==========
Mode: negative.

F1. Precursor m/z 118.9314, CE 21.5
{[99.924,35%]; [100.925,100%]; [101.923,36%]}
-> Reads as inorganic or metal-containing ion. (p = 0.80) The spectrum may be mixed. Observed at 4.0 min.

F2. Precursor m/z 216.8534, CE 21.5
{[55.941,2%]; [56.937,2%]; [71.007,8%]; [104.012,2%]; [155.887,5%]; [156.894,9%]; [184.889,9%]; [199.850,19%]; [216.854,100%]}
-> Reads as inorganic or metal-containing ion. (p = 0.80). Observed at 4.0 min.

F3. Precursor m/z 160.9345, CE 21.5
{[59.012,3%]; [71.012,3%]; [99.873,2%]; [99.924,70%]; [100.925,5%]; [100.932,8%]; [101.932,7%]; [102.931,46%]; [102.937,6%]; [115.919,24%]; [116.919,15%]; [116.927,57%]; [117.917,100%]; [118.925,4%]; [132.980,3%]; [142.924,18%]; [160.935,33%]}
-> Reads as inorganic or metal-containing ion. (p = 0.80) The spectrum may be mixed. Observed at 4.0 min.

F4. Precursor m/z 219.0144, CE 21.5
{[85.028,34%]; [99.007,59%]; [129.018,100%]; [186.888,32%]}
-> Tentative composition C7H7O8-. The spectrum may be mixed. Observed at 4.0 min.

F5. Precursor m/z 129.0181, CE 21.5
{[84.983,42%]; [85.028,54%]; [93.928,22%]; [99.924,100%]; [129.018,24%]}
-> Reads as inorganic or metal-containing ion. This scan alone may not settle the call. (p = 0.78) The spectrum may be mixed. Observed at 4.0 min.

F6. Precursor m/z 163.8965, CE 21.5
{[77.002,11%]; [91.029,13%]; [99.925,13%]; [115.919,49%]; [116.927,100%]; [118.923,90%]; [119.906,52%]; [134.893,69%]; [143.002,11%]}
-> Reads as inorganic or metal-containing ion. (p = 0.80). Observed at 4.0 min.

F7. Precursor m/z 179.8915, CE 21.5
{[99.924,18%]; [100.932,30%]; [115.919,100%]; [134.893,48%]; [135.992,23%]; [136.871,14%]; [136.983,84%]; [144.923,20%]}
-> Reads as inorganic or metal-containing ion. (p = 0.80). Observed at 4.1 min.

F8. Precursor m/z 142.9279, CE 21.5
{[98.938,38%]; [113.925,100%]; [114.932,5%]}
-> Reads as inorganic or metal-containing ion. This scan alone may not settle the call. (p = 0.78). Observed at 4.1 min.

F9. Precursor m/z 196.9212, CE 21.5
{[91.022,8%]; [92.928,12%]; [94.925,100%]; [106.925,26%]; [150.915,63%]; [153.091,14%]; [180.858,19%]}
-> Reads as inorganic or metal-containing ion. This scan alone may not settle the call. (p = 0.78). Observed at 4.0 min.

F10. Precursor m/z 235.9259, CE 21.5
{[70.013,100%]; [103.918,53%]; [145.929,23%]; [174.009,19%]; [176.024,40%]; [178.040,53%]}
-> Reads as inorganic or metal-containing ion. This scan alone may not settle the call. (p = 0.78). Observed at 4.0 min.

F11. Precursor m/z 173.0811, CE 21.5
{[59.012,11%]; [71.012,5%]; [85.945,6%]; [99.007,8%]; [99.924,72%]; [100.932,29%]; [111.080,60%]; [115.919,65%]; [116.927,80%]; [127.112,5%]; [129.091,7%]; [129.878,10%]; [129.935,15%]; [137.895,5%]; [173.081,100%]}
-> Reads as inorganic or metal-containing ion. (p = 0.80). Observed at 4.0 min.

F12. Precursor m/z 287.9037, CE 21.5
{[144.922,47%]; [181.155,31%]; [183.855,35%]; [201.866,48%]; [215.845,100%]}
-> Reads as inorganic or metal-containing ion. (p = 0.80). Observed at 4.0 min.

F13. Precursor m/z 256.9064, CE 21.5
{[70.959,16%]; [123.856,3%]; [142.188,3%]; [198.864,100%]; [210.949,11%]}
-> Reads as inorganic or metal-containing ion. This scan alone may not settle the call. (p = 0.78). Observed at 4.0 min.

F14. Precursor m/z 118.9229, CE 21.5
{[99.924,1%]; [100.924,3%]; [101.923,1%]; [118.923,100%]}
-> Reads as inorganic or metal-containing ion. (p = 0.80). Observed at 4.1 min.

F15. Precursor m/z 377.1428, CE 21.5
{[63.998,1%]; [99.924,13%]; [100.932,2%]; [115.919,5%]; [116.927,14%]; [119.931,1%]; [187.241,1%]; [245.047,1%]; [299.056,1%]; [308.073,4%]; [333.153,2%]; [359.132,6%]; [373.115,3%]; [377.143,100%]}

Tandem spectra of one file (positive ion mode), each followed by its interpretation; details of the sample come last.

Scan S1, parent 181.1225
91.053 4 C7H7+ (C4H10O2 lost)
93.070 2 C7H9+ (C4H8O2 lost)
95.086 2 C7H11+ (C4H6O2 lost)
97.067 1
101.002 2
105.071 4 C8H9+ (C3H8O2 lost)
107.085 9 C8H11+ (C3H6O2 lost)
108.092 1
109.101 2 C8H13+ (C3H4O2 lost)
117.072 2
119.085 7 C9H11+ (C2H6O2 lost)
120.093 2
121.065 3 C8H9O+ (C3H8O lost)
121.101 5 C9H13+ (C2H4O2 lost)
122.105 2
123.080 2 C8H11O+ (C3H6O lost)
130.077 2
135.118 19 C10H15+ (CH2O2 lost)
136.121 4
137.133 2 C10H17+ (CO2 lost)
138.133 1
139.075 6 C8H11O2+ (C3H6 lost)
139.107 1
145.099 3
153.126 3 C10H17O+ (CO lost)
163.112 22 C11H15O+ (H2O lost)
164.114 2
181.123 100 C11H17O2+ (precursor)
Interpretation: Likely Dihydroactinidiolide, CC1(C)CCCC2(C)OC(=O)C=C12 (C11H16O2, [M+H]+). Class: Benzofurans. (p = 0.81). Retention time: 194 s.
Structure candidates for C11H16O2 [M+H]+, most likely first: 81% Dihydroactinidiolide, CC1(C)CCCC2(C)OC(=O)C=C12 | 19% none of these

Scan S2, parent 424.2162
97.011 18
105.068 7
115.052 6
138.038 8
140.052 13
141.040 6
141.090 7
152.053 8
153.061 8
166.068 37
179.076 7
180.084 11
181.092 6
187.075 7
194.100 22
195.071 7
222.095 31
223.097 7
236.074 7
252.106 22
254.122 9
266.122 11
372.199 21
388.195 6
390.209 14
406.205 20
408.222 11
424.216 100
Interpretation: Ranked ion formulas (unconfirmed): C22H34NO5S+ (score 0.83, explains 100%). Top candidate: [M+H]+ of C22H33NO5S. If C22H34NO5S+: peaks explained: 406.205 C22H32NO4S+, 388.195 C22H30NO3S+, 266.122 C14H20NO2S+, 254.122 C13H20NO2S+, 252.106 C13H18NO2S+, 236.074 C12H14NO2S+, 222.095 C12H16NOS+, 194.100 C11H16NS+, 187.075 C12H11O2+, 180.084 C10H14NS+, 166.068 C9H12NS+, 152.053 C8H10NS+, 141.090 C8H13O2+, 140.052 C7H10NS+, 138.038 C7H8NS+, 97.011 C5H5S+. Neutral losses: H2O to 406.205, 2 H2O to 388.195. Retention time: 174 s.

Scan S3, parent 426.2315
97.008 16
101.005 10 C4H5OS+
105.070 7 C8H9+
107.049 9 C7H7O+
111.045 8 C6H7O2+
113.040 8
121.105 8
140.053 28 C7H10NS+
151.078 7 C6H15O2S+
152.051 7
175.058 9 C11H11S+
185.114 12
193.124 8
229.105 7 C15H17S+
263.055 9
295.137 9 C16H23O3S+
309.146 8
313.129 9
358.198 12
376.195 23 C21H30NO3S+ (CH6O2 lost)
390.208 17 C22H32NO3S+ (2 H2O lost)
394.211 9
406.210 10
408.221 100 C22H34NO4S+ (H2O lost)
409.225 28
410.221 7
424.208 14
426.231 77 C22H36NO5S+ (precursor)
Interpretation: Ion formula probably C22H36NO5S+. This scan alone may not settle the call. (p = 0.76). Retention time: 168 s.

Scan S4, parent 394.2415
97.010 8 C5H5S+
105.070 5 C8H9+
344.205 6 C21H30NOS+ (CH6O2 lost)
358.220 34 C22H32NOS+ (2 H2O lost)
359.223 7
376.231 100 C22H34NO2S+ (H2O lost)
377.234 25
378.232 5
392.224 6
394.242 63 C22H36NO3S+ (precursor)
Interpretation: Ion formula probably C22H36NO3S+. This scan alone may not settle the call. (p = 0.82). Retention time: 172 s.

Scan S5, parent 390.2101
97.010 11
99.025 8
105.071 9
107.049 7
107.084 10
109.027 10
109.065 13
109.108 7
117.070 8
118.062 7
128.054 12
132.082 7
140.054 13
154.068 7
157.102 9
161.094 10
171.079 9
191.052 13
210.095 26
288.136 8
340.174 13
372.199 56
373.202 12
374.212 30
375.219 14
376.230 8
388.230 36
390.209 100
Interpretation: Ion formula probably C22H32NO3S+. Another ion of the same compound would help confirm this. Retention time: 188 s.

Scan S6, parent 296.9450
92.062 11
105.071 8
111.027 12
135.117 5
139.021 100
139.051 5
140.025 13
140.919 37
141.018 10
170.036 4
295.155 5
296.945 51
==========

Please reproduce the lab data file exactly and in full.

Mode: negative.

F1. Precursor m/z 118.9314, CE 21.5
{[99.924,35%]; [100.925,100%]; [101.923,36%]}
-> Reads as inorganic or metal-containing ion. (p = 0.80) The spectrum may be mixed. Observed at 4.0 min.

F2. Precursor m/z 216.8534, CE 21.5
{[55.941,2%]; [56.937,2%]; [71.007,8%]; [104.012,2%]; [155.887,5%]; [156.894,9%]; [184.889,9%]; [199.850,19%]; [216.854,100%]}
-> Reads as inorganic or metal-containing ion. (p = 0.80). Observed at 4.0 min.

F3. Precursor m/z 160.9345, CE 21.5
{[59.012,3%]; [71.012,3%]; [99.873,2%]; [99.924,70%]; [100.925,5%]; [100.932,8%]; [101.932,7%]; [102.931,46%]; [102.937,6%]; [115.919,24%]; [116.919,15%]; [116.927,57%]; [117.917,100%]; [118.925,4%]; [132.980,3%]; [142.924,18%]; [160.935,33%]}
-> Reads as inorganic or metal-containing ion. (p = 0.80) The spectrum may be mixed. Observed at 4.0 min.

F4. Precursor m/z 219.0144, CE 21.5
{[85.028,34%]; [99.007,59%]; [129.018,100%]; [186.888,32%]}
-> Tentative composition C7H7O8-. The spectrum may be mixed. Observed at 4.0 min.

F5. Precursor m/z 129.0181, CE 21.5
{[84.983,42%]; [85.028,54%]; [93.928,22%]; [99.924,100%]; [129.018,24%]}
-> Reads as inorganic or metal-containing ion. This scan alone may not settle the call. (p = 0.78) The spectrum may be mixed. Observed at 4.0 min.

F6. Precursor m/z 163.8965, CE 21.5
{[77.002,11%]; [91.029,13%]; [99.925,13%]; [115.919,49%]; [116.927,100%]; [118.923,90%]; [119.906,52%]; [134.893,69%]; [143.002,11%]}
-> Reads as inorganic or metal-containing ion. (p = 0.80). Observed at 4.0 min.

F7. Precursor m/z 179.8915, CE 21.5
{[99.924,18%]; [100.932,30%]; [115.919,100%]; [134.893,48%]; [135.992,23%]; [136.871,14%]; [136.983,84%]; [144.923,20%]}
-> Reads as inorganic or metal-containing ion. (p = 0.80). Observed at 4.1 min.

F8. Precursor m/z 142.9279, CE 21.5
{[98.938,38%]; [113.925,100%]; [114.932,5%]}
-> Reads as inorganic or metal-containing ion. This scan alone may not settle the call. (p = 0.78). Observed at 4.1 min.

F9. Precursor m/z 196.9212, CE 21.5
{[91.022,8%]; [92.928,12%]; [94.925,100%]; [106.925,26%]; [150.915,63%]; [153.091,14%]; [180.858,19%]}
-> Reads as inorganic or metal-containing ion. This scan alone may not settle the call. (p = 0.78). Observed at 4.0 min.

F10. Precursor m/z 235.9259, CE 21.5
{[70.013,100%]; [103.918,53%]; [145.929,23%]; [174.009,19%]; [176.024,40%]; [178.040,53%]}
-> Reads as inorganic or metal-containing ion. This scan alone may not settle the call. (p = 0.78). Observed at 4.0 min.

F11. Precursor m/z 173.0811, CE 21.5
{[59.012,11%]; [71.012,5%]; [85.945,6%]; [99.007,8%]; [99.924,72%]; [100.932,29%]; [111.080,60%]; [115.919,65%]; [116.927,80%]; [127.112,5%]; [129.091,7%]; [129.878,10%]; [129.935,15%]; [137.895,5%]; [173.081,100%]}
-> Reads as inorganic or metal-containing ion. (p = 0.80). Observed at 4.0 min.

F12. Precursor m/z 287.9037, CE 21.5
{[144.922,47%]; [181.155,31%]; [183.855,35%]; [201.866,48%]; [215.845,100%]}
-> Reads as inorganic or metal-containing ion. (p = 0.80). Observed at 4.0 min.

F13. Precursor m/z 256.9064, CE 21.5
{[70.959,16%]; [123.856,3%]; [142.188,3%]; [198.864,100%]; [210.949,11%]}
-> Reads as inorganic or metal-containing ion. This scan alone may not settle the call. (p = 0.78). Observed at 4.0 min.

F14. Precursor m/z 118.9229, CE 21.5
{[99.924,1%]; [100.924,3%]; [101.923,1%]; [118.923,100%]}
-> Reads as inorganic or metal-containing ion. (p = 0.80). Observed at 4.1 min.

F15. Precursor m/z 377.1428, CE 21.5
{[63.998,1%]; [99.924,13%]; [100.932,2%]; [115.919,5%]; [116.927,14%]; [119.931,1%]; [187.241,1%]; [245.047,1%]; [299.056,1%]; [308.073,4%]; [333.153,2%]; [359.132,6%]; [373.115,3%]; [377.143,100%]}

Tandem spectra of one file (positive ion mode), each followed by its interpretation; details of the sample come last.

Scan S1, parent 181.1225
91.053 4 C7H7+ (C4H10O2 lost)
93.070 2 C7H9+ (C4H8O2 lost)
95.086 2 C7H11+ (C4H6O2 lost)
97.067 1
101.002 2
105.071 4 C8H9+ (C3H8O2 lost)
107.085 9 C8H11+ (C3H6O2 lost)
108.092 1
109.101 2 C8H13+ (C3H4O2 lost)
117.072 2
119.085 7 C9H11+ (C2H6O2 lost)
120.093 2
121.065 3 C8H9O+ (C3H8O lost)
121.101 5 C9H13+ (C2H4O2 lost)
122.105 2
123.080 2 C8H11O+ (C3H6O lost)
130.077 2
135.118 19 C10H15+ (CH2O2 lost)
136.121 4
137.133 2 C10H17+ (CO2 lost)
138.133 1
139.075 6 C8H11O2+ (C3H6 lost)
139.107 1
145.099 3
153.126 3 C10H17O+ (CO lost)
163.112 22 C11H15O+ (H2O lost)
164.114 2
181.123 100 C11H17O2+ (precursor)
Interpretation: Likely Dihydroactinidiolide, CC1(C)CCCC2(C)OC(=O)C=C12 (C11H16O2, [M+H]+). Class: Benzofurans. (p = 0.81). Retention time: 194 s.
Structure candidates for C11H16O2 [M+H]+, most likely first: 81% Dihydroactinidiolide, CC1(C)CCCC2(C)OC(=O)C=C12 | 19% none of these

Scan S2, parent 424.2162
97.011 18
105.068 7
115.052 6
138.038 8
140.052 13
141.040 6
141.090 7
152.053 8
153.061 8
166.068 37
179.076 7
180.084 11
181.092 6
187.075 7
194.100 22
195.071 7
222.095 31
223.097 7
236.074 7
252.106 22
254.122 9
266.122 11
372.199 21
388.195 6
390.209 14
406.205 20
408.222 11
424.216 100
Interpretation: Ranked ion formulas (unconfirmed): C22H34NO5S+ (score 0.83, explains 100%). Top candidate: [M+H]+ of C22H33NO5S. If C22H34NO5S+: peaks explained: 406.205 C22H32NO4S+, 388.195 C22H30NO3S+, 266.122 C14H20NO2S+, 254.122 C13H20NO2S+, 252.106 C13H18NO2S+, 236.074 C12H14NO2S+, 222.095 C12H16NOS+, 194.100 C11H16NS+, 187.075 C12H11O2+, 180.084 C10H14NS+, 166.068 C9H12NS+, 152.053 C8H10NS+, 141.090 C8H13O2+, 140.052 C7H10NS+, 138.038 C7H8NS+, 97.011 C5H5S+. Neutral losses: H2O to 406.205, 2 H2O to 388.195. Retention time: 174 s.

Scan S3, parent 426.2315
97.008 16
101.005 10 C4H5OS+
105.070 7 C8H9+
107.049 9 C7H7O+
111.045 8 C6H7O2+
113.040 8
121.105 8
140.053 28 C7H10NS+
151.078 7 C6H15O2S+
152.051 7
175.058 9 C11H11S+
185.114 12
193.124 8
229.105 7 C15H17S+
263.055 9
295.137 9 C16H23O3S+
309.146 8
313.129 9
358.198 12
376.195 23 C21H30NO3S+ (CH6O2 lost)
390.208 17 C22H32NO3S+ (2 H2O lost)
394.211 9
406.210 10
408.221 100 C22H34NO4S+ (H2O lost)
409.225 28
410.221 7
424.208 14
426.231 77 C22H36NO5S+ (precursor)
Interpretation: Ion formula probably C22H36NO5S+. This scan alone may not settle the call. (p = 0.76). Retention time: 168 s.

Scan S4, parent 394.2415
97.010 8 C5H5S+
105.070 5 C8H9+
344.205 6 C21H30NOS+ (CH6O2 lost)
358.220 34 C22H32NOS+ (2 H2O lost)
359.223 7
376.231 100 C22H34NO2S+ (H2O lost)
377.234 25
378.232 5
392.224 6
394.242 63 C22H36NO3S+ (precursor)
Interpretation: Ion formula probably C22H36NO3S+. This scan alone may not settle the call. (p = 0.82). Retention time: 172 s.

Scan S5, parent 390.2101
97.010 11
99.025 8
105.071 9
107.049 7
107.084 10
109.027 10
109.065 13
109.108 7
117.070 8
118.062 7
128.054 12
132.082 7
140.054 13
154.068 7
157.102 9
161.094 10
171.079 9
191.052 13
210.095 26
288.136 8
340.174 13
372.199 56
373.202 12
374.212 30
375.219 14
376.230 8
388.230 36
390.209 100
Interpretation: Ion formula probably C22H32NO3S+. Another ion of the same compound would help confirm this. Retention time: 188 s.

Scan S6, parent 296.9450
92.062 11
105.071 8
111.027 12
135.117 5
139.021 100
139.051 5
140.025 13
140.919 37
141.018 10
170.036 4
295.155 5
296.945 51